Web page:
The Girl Gamer Perspective: Marketing Messages Miss The Target

Julia is our gaming expert on the Youth Advisory Board, and as a girl gamer, she’s frustrated that so many of the video games she enjoys are rarely presented as being female-friendly. She may never have picked up Skyrim, which quickly became one of her favorites, if she hadn’t heard from other girl gamers that it had some great features because the game was only marketed to guys. She explains below…

(For the industry perspective, check out Reaching The Female Gamer By Ignoring Stereotypes from Jen Shanley, industry veteran and CEO of Zwirlz.)

To contact Julia or other members of the Youth Advisory Board, send an email to youthadvisoryboard @ ypulse.com or simply leave a note in the comments…

The Girl Gamer Perspective: Marketing Messages Miss The Target

Intense Girl GamerGamers are usually portrayed as members of a few different categories: socially awkward oddballs, nerdy teenage boys, or chubby immature adults living in their parents’ basements. However, there is one stereotype that applies to all gamers: “real gamers” are always male. Marketers seem to have adopted these stereotypes, believing that that women don’t play games very much, and even those who do aren’t “hardcore” gamers. In their opinions, women are only interested in games that involve fashion, pop songs, puppies, or, of course, weight loss.

However, women actually constitute 42% of American gamers. Although many in the marketing world assume that these women are only interested in casual games (like “Bejeweled,” “Mariokart,” and “The Sims”) or games that specifically target a female audience (like Barbie games for little girls or exercise games for grown women), in reality 44% of female gamers prefer genres other than casual, exercise, or music.

Many girls, myself included, love games like “Final Fantasy” that revolve…

 
 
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Millennial News Feed

Quote of the Day: “This year for Halloween I’m going to watch cooking theme shows like Halloween Wars.” –Female, 15, TX 

Millennials are clearly disenchanted with politics. When a recent poll asked who they blame the “political gridlock” in Washington on, 56% of 18-29-year-olds said “all of them.” These young consumers are also more likely to volunteer than to vote in the midterm elections. Interestingly, of the small percentage who say they definitely will vote, 51% said they would vote Republican, versus 47% who said they would vote Democrat. (The Atlantic)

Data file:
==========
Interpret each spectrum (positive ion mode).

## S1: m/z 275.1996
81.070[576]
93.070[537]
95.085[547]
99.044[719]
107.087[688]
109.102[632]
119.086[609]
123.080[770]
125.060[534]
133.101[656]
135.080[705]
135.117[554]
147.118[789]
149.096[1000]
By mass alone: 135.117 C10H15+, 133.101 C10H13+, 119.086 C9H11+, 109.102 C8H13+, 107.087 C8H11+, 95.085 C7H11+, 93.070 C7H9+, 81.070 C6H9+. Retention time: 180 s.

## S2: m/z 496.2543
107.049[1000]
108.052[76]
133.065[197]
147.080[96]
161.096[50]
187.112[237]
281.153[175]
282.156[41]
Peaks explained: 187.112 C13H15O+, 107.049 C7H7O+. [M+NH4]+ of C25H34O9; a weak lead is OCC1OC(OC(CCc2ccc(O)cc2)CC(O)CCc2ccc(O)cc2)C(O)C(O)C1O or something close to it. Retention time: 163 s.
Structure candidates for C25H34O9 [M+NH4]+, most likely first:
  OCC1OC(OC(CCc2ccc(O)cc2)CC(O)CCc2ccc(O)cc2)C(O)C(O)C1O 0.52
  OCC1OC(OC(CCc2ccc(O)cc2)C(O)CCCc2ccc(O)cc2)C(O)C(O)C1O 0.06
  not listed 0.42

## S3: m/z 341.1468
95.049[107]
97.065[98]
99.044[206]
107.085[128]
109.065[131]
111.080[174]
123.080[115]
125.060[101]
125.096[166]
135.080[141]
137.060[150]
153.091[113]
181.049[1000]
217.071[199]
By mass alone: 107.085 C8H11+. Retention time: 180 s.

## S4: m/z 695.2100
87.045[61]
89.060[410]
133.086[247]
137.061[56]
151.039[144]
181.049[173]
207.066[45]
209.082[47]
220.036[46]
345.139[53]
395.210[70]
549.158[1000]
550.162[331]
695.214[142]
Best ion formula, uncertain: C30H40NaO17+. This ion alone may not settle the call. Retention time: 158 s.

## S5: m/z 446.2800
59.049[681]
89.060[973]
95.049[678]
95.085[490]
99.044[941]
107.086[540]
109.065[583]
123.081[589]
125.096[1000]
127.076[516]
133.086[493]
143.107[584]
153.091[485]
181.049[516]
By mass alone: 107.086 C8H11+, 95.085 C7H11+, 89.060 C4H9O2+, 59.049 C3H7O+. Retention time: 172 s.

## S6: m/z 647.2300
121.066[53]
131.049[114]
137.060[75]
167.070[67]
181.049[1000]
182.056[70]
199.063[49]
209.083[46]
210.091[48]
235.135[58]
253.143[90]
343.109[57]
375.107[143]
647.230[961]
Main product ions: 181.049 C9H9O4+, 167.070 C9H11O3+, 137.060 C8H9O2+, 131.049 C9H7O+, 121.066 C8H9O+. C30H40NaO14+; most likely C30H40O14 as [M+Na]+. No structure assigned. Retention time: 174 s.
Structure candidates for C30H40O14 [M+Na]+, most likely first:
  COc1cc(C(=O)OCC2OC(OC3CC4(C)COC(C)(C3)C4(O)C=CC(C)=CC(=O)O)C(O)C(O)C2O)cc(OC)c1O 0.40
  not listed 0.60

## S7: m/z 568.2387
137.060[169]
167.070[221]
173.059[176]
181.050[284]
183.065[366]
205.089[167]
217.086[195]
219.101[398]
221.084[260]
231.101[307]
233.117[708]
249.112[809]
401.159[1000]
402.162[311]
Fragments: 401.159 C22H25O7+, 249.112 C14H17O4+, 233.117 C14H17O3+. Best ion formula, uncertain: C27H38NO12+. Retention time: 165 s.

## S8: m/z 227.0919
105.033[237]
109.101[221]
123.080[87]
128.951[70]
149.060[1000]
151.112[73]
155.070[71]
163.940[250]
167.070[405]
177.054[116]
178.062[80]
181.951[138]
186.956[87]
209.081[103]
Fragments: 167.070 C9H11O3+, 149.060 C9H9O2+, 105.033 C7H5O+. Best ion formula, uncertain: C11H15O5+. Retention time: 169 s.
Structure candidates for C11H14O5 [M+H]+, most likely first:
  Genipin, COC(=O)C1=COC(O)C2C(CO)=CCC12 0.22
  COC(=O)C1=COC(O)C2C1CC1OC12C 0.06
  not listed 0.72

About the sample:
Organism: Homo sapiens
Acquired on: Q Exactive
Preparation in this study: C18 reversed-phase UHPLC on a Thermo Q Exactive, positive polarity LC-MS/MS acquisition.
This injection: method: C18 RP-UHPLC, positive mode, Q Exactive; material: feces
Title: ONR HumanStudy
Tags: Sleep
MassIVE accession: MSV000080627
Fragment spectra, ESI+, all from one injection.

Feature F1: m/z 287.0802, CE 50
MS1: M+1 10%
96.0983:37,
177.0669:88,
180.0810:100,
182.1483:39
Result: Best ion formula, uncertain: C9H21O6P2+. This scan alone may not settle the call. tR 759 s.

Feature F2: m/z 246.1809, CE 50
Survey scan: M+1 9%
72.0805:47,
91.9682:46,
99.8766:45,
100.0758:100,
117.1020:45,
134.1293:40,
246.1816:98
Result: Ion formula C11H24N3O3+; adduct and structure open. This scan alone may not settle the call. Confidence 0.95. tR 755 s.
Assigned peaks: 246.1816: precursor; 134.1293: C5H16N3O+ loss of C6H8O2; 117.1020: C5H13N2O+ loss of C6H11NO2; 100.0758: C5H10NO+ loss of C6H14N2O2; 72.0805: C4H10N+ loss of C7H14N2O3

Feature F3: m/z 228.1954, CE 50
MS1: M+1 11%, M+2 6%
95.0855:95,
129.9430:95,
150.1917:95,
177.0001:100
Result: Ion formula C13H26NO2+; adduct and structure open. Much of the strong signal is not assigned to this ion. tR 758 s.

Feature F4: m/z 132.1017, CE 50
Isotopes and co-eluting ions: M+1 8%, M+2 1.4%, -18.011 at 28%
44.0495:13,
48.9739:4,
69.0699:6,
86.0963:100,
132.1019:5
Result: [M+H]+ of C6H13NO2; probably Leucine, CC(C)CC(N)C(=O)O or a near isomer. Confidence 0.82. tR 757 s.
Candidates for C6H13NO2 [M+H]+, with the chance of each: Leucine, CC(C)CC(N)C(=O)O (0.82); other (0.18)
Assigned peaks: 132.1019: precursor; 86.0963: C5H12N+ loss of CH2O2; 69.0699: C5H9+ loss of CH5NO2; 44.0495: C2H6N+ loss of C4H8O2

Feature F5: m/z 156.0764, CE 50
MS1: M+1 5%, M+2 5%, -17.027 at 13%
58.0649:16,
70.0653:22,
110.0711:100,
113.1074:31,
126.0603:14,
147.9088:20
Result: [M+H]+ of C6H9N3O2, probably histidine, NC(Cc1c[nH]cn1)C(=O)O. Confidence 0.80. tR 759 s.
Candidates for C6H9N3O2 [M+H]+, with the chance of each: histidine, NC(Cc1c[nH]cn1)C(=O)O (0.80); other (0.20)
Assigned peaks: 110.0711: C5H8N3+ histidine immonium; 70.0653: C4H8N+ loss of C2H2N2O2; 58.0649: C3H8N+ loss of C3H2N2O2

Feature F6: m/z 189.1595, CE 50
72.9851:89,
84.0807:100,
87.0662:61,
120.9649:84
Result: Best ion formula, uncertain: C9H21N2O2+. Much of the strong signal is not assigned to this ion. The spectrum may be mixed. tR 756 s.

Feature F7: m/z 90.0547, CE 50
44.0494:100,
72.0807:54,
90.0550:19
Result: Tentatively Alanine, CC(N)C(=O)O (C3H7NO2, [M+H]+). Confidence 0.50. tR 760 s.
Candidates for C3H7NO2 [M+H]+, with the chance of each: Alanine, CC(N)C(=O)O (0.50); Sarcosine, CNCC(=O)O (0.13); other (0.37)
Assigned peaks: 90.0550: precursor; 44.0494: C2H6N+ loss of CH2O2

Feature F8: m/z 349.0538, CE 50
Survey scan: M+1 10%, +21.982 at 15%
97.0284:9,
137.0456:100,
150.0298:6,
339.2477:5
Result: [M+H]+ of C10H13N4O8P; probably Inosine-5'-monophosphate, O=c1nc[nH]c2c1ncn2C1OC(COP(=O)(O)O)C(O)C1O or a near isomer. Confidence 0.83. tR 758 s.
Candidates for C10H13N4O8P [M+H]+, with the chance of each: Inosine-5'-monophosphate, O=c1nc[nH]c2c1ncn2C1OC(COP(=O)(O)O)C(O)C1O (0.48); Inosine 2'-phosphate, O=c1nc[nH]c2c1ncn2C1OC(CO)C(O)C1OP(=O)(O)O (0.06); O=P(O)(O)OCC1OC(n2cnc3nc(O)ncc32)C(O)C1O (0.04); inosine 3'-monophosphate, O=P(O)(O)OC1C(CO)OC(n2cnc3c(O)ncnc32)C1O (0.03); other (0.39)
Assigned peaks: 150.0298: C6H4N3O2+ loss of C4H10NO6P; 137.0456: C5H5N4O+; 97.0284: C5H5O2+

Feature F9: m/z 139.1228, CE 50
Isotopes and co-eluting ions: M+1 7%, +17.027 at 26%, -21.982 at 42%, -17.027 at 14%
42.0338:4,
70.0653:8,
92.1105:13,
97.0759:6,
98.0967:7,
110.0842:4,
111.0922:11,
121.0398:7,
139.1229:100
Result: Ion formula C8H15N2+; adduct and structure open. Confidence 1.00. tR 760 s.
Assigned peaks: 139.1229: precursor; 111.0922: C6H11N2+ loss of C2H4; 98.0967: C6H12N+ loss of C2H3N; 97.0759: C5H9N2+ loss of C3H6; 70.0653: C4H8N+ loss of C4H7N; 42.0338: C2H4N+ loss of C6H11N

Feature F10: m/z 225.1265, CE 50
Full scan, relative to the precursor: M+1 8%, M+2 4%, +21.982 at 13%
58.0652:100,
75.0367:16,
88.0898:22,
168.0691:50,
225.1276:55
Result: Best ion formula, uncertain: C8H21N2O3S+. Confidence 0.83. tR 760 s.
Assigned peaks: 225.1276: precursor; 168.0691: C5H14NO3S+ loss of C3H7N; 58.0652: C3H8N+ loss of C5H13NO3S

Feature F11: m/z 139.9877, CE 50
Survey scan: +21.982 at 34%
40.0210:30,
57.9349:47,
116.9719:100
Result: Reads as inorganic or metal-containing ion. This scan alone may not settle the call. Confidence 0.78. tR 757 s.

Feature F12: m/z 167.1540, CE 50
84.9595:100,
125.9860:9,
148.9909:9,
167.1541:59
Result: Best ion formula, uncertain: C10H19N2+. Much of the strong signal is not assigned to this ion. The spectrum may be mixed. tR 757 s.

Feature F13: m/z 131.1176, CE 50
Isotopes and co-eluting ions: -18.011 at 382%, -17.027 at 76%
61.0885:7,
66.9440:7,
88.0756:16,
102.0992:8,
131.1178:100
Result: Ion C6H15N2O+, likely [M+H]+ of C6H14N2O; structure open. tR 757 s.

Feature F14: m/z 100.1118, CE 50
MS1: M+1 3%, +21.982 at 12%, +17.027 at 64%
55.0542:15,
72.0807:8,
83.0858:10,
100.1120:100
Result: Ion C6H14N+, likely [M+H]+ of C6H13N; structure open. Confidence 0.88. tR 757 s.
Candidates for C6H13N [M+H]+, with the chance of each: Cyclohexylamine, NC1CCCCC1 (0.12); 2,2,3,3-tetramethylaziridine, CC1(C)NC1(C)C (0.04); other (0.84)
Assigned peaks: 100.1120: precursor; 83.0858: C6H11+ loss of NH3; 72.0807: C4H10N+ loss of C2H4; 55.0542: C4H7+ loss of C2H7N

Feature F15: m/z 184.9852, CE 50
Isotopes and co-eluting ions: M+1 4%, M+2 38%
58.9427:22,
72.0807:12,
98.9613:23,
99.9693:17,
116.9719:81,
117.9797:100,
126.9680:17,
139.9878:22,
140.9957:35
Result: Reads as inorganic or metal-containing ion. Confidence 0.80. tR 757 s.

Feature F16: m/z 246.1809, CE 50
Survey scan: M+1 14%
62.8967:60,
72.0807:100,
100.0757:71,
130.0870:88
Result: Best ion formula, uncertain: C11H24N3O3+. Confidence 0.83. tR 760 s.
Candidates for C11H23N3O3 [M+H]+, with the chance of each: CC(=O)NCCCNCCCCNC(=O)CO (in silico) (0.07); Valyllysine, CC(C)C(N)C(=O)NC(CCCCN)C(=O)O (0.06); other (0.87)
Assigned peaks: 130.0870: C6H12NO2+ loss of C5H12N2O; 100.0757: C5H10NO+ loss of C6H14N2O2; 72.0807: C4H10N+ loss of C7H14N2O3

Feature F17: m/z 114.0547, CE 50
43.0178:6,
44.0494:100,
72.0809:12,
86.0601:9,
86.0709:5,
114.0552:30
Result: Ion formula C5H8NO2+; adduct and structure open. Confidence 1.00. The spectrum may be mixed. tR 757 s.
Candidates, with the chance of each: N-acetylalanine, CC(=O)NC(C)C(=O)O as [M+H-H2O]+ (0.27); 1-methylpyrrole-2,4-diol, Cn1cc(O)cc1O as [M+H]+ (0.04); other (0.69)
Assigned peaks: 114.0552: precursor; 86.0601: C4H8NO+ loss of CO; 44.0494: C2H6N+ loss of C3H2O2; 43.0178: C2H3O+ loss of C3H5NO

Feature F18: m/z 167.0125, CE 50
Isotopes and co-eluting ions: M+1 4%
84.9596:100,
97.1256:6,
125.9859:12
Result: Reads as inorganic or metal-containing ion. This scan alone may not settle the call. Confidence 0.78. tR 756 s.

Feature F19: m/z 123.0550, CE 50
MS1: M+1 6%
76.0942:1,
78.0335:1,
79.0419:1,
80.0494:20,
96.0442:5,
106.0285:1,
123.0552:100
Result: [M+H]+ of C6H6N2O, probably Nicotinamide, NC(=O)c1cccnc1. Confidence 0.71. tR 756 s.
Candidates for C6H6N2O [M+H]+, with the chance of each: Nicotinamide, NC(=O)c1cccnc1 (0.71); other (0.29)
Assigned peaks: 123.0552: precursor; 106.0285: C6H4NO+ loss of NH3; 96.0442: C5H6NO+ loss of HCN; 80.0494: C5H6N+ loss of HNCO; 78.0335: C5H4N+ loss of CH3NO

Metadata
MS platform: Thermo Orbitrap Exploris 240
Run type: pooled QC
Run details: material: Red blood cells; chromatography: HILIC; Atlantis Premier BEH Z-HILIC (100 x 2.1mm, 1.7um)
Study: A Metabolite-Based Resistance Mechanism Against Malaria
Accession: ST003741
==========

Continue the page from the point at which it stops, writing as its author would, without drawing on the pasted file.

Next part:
It seems that more kids than ever have allergies these days, and for these ingredient-sensitive children, trick-or-treating can be less fun. (Imagine handing over the majority of your candy at the end of the night? No thanks.) This year, The Teal Pumpkin Project is campaigning to raise awareness about these allergies: houses displaying a teal pumpkin signal to trick-or-treaters that nonfood treats are being handed out. Since launching on Facebook earlier this month, the campaign has “reached more than 5.5 million people and been shared 55,000 times,” and over 2,000 pictures on Instagram have been tagged #TealPumpkinProject. (Inc.)

R.L. Stine’s scary Goosebumps and Fear Street series delighted and terrified tons of ‘90s kids, and the author has given these nostalgic consumers a Halloween treat. For the third year in a row, Stine has written an entirely new horror story on Twitter in a series of 15 tweets. The story, “What’s In My Sandwich,” has spread far beyond his 134,000 followers, and is being reposted around the web. (JezebelBuzzfeed)

Marketing on visual social platforms—Snapshot Marketing— has very quickly become an essential way to reach young consumers, and now it’s being put in motion: as of today, Instagram video ads are live. Disney, Activision, Banana Republic, the CW, and Lancome are the first brands to purchase these 15-second auto-display spots on the network. Disney and Activision are both featuring clips from recent entertainment, while Banana Republic has utilized Hyperlapse to create a clip animating fashion sketches. Meanwhile, Snapchat sold its first video ad to Universal this month for the movie Ouija, which went on to win at the box office thanks to teens. (Adweek)

Since launching in 2011, Hello Giggles has not only earned 12 million unique views a month and a very healthy social following, it has also become "an incubator for young talent.” The site emphasizes positivity and girl power, and has built a community of over 600 young female writers, journalists, and creatives who both submit work to the site and support it on Instagram and Twitter. Giggles serves as somewhat as a resume for these women, many of whom have not yet entered the workforce. (Fast Company)

We don’t just deliver data. Along with our bi-weekly survey result data files, we provide our Gold subscribers with a topline report that synthesizes hand-picked, illuminating data points and our insights and expertise. Interesting differences between males and females, older and younger Millennials, ethnicities, and more are highlighted, and relevant statistics are streamlined into an easily consumed, concise, visual takeaway. (Ypulse)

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